SoftBank-ARM deal creates ambiguity among analysts
In the previous part of the series, we discussed how SoftBank is acquiring ARM Holdings (ARMH) at a 43% premium, which has raised concerns from SoftBank shareholders. But while the price tag and the ballooning debt of SoftBank are concerns, the even bigger aspect that has created ambivalence among many analysts is SoftBank’s objective in acquiring ARM.
Let’s take a closer look at SoftBank’s strategy behind this conglomerate merger.
Softbank and ARM businesses at a glance
SoftBank earns the majority of its revenues from wireless carriers in Japan and the US. It owns a majority stake in US carrier Sprint (S), and it’s now acquiring UK-based ARM, which designs semiconductors used in almost all of the world’s devices, ranging from smartphones, to consumer electronics, to network infrastructure. Apple (AAPL), Qualcomm (QCOM), and Samsung (SSNLF) use ARM-based SoCs (system-on-chips) inside their smartphones.
ARM’s designs power more than 95% of the world’s smartphones, 80% of digital cameras, 25% of IoT (Internet of Things) devices, and 15% of networking devices.
SoftBank’s strategy behind the merger
In this case, a telecom carrier business is not acquiring a smartphone manufacturer or a smartphone chip manufacturer but, rather, a chip designer. So there’s no overlap in the business of the two companies, which removes the possibility of cost synergies from the acquisition and makes this a conglomerate merger with cross-selling opportunities.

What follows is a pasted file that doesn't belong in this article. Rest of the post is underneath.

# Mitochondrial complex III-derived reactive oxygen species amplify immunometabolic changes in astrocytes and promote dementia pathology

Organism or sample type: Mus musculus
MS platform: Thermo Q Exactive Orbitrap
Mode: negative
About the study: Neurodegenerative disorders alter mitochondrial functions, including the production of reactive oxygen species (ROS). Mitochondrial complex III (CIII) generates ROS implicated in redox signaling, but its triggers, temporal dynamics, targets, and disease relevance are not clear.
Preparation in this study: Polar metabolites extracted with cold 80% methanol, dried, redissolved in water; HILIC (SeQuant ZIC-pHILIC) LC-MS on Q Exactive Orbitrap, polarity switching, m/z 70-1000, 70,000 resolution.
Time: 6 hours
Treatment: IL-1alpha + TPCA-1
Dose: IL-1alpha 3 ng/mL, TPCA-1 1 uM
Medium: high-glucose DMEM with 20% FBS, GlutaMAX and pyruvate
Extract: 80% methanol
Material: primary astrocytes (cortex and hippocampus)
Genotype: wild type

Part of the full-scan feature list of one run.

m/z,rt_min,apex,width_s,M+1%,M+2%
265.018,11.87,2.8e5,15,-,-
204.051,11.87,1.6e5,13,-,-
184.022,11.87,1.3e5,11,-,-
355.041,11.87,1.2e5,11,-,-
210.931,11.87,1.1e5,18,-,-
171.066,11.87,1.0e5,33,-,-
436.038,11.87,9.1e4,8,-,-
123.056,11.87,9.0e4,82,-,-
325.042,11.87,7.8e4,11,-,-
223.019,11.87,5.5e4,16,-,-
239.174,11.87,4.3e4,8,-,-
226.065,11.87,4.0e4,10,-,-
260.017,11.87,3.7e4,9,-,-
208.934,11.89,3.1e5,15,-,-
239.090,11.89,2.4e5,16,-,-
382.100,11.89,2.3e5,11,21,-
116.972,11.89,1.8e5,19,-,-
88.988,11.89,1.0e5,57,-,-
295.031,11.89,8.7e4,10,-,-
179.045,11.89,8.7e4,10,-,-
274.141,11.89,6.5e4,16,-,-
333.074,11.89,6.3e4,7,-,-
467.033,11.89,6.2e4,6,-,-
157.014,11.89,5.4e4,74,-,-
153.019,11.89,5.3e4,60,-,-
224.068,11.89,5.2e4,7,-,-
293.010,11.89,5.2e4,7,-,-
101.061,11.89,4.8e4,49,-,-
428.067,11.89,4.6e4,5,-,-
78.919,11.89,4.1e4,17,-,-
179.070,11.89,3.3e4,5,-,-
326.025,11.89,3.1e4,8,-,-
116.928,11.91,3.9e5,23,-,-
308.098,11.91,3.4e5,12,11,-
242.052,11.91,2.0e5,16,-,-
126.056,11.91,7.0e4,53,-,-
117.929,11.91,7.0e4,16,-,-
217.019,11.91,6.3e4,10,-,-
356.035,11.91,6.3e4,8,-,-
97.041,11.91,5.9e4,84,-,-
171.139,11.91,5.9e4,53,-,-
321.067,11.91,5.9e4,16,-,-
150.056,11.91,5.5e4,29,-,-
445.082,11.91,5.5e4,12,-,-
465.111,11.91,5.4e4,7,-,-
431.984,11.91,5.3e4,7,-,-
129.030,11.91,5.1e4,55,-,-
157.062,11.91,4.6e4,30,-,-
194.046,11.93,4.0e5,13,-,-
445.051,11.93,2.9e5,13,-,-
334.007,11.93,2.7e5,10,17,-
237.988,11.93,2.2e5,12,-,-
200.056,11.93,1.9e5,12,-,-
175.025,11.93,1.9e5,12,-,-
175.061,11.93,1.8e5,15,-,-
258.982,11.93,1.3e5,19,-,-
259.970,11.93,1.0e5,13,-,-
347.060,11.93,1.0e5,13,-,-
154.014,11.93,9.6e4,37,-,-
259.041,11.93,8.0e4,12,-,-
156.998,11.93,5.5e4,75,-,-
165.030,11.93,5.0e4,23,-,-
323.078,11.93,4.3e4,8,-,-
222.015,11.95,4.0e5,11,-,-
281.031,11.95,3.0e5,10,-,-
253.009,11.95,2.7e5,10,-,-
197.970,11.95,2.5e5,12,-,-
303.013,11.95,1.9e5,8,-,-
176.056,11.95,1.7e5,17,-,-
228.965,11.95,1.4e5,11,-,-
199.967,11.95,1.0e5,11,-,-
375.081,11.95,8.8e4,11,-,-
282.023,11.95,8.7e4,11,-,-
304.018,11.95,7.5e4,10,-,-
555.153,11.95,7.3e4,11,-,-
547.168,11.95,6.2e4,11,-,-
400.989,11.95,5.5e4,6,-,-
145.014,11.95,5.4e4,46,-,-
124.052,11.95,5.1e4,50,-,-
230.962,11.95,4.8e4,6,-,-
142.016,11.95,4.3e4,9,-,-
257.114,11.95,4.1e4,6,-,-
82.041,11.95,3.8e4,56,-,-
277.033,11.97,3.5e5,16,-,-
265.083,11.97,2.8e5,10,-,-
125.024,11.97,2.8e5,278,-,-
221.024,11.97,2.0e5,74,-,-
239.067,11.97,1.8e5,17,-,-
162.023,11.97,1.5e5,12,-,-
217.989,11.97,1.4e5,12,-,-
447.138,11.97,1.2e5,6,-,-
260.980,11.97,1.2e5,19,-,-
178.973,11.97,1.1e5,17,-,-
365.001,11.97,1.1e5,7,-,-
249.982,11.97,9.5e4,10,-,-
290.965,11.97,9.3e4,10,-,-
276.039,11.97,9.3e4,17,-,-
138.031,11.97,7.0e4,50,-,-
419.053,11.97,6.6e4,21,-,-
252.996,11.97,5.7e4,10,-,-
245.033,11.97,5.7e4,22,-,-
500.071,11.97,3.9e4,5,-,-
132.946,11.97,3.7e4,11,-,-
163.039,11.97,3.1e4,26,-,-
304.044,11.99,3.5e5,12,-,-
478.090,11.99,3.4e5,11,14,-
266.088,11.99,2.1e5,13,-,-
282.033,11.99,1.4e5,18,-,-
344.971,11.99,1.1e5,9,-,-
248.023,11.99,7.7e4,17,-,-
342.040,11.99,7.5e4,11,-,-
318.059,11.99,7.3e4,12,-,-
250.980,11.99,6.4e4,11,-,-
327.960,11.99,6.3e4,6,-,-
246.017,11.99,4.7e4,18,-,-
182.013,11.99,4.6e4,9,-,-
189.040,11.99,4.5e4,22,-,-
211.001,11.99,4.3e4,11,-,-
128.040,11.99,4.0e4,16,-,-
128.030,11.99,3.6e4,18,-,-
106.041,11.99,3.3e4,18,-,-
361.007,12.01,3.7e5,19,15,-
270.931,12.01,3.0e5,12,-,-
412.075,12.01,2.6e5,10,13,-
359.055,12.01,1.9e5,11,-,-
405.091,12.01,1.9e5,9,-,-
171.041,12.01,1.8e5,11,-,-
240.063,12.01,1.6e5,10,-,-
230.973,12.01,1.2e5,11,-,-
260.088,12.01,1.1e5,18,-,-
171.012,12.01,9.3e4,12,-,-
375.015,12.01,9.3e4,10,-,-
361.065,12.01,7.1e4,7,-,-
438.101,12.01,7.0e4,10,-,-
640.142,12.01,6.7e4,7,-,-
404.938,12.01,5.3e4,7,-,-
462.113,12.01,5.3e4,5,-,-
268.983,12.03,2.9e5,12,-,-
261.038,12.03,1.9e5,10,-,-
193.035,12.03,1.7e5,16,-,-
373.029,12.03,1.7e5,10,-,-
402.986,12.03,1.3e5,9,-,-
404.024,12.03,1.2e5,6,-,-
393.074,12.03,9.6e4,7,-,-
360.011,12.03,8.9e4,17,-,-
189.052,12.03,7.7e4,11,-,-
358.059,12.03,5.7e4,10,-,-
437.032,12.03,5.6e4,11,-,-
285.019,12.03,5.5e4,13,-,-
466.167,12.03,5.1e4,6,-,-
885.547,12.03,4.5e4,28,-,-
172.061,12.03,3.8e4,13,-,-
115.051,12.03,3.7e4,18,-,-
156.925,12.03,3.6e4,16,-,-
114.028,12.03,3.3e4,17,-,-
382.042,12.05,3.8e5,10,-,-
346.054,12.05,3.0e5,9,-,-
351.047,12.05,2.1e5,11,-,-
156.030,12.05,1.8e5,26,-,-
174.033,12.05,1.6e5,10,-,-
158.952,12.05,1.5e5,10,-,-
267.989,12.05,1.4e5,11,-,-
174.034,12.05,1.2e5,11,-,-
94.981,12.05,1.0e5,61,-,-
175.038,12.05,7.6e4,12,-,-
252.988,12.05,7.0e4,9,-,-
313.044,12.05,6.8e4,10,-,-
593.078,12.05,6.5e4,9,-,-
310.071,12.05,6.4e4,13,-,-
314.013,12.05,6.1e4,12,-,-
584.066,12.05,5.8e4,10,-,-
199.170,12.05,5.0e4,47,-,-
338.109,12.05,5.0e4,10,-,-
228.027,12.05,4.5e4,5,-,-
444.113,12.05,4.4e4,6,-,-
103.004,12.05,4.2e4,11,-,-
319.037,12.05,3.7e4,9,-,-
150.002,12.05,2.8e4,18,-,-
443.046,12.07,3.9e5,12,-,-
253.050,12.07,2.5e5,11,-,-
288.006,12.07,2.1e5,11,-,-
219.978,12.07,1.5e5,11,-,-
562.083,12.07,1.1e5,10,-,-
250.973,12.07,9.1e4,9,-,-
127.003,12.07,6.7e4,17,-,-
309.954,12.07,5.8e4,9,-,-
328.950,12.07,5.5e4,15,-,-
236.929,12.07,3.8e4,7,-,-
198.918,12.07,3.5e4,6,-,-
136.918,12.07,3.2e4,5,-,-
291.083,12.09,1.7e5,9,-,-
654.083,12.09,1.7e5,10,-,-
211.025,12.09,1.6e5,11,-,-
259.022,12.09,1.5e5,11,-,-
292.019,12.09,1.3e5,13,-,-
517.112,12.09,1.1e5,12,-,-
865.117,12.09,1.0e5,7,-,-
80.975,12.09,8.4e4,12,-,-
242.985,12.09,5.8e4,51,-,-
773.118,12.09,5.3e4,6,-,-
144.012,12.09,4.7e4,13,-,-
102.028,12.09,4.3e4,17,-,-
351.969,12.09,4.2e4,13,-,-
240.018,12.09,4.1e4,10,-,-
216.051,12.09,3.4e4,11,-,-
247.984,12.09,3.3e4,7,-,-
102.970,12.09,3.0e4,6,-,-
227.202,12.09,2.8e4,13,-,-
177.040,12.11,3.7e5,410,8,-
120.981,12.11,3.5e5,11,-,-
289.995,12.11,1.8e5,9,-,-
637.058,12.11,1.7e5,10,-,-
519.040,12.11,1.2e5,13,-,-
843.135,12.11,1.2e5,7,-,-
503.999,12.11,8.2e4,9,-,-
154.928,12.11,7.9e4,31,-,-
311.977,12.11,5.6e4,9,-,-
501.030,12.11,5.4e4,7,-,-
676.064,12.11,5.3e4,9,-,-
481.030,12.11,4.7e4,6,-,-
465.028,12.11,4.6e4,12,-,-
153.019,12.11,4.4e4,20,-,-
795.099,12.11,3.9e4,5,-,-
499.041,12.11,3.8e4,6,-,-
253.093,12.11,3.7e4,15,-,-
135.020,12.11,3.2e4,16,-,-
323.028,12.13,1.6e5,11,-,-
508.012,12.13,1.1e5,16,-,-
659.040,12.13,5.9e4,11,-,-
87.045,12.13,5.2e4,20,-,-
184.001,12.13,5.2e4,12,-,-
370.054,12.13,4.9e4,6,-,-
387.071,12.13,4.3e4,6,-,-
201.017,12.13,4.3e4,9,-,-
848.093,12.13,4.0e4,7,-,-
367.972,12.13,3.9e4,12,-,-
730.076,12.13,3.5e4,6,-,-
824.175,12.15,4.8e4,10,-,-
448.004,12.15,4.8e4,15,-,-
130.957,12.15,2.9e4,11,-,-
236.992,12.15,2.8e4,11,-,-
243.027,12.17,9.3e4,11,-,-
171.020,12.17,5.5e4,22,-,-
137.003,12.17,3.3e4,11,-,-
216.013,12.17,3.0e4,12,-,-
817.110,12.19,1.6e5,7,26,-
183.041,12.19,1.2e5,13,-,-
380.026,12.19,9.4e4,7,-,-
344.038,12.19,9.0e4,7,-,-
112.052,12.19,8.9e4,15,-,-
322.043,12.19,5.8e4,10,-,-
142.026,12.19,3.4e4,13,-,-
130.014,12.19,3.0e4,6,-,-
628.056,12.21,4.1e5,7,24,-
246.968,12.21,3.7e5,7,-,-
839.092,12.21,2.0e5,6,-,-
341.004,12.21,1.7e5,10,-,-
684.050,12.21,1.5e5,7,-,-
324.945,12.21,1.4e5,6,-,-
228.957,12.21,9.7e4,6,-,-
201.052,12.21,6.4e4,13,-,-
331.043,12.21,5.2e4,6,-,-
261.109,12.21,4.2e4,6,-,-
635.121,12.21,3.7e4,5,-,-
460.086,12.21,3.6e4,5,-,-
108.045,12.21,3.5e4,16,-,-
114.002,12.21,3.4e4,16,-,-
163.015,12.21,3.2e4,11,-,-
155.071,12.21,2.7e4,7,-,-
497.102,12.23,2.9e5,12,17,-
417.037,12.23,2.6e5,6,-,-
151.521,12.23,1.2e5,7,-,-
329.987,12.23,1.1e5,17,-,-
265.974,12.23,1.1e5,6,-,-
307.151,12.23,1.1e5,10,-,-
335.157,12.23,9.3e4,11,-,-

SoftBank CEO Masayoshi Son is known for taking high risks. He expects ARM to be at the center of the IoT revolution, which would bring a “paradigm shift in human history.” Masayoshi Son has a long term goal for ARM, envisioning that nearly every IoT device in the world could be powered by ARM designs. But to do that, SoftBank would have to invest heavily in ARM, even double its UK workforce, which would have to be focused on IoT devices.
Notably, this strategy marks a shift in SoftBank’s strategy, from telecom services to IoT.
New Street Research technology analyst Kirk Boodry said, “We are seeing a pivot from the internet to infrastructure.” Okasan Securities strategist Yoshinori Ogawa said, “It’s difficult to see any near-term synergy between telecommunication and Internet of Things. There also is a conglomerate discount.”
Jefferies analyst Atul Goyal said, “To us, the ARM acquisition … appears largely inconsistent with SoftBank’s investment strategy. It does not inspire much confidence and requires deeper review.”
But before we go further, let’s look at the proposed deal from ARM’s perspective.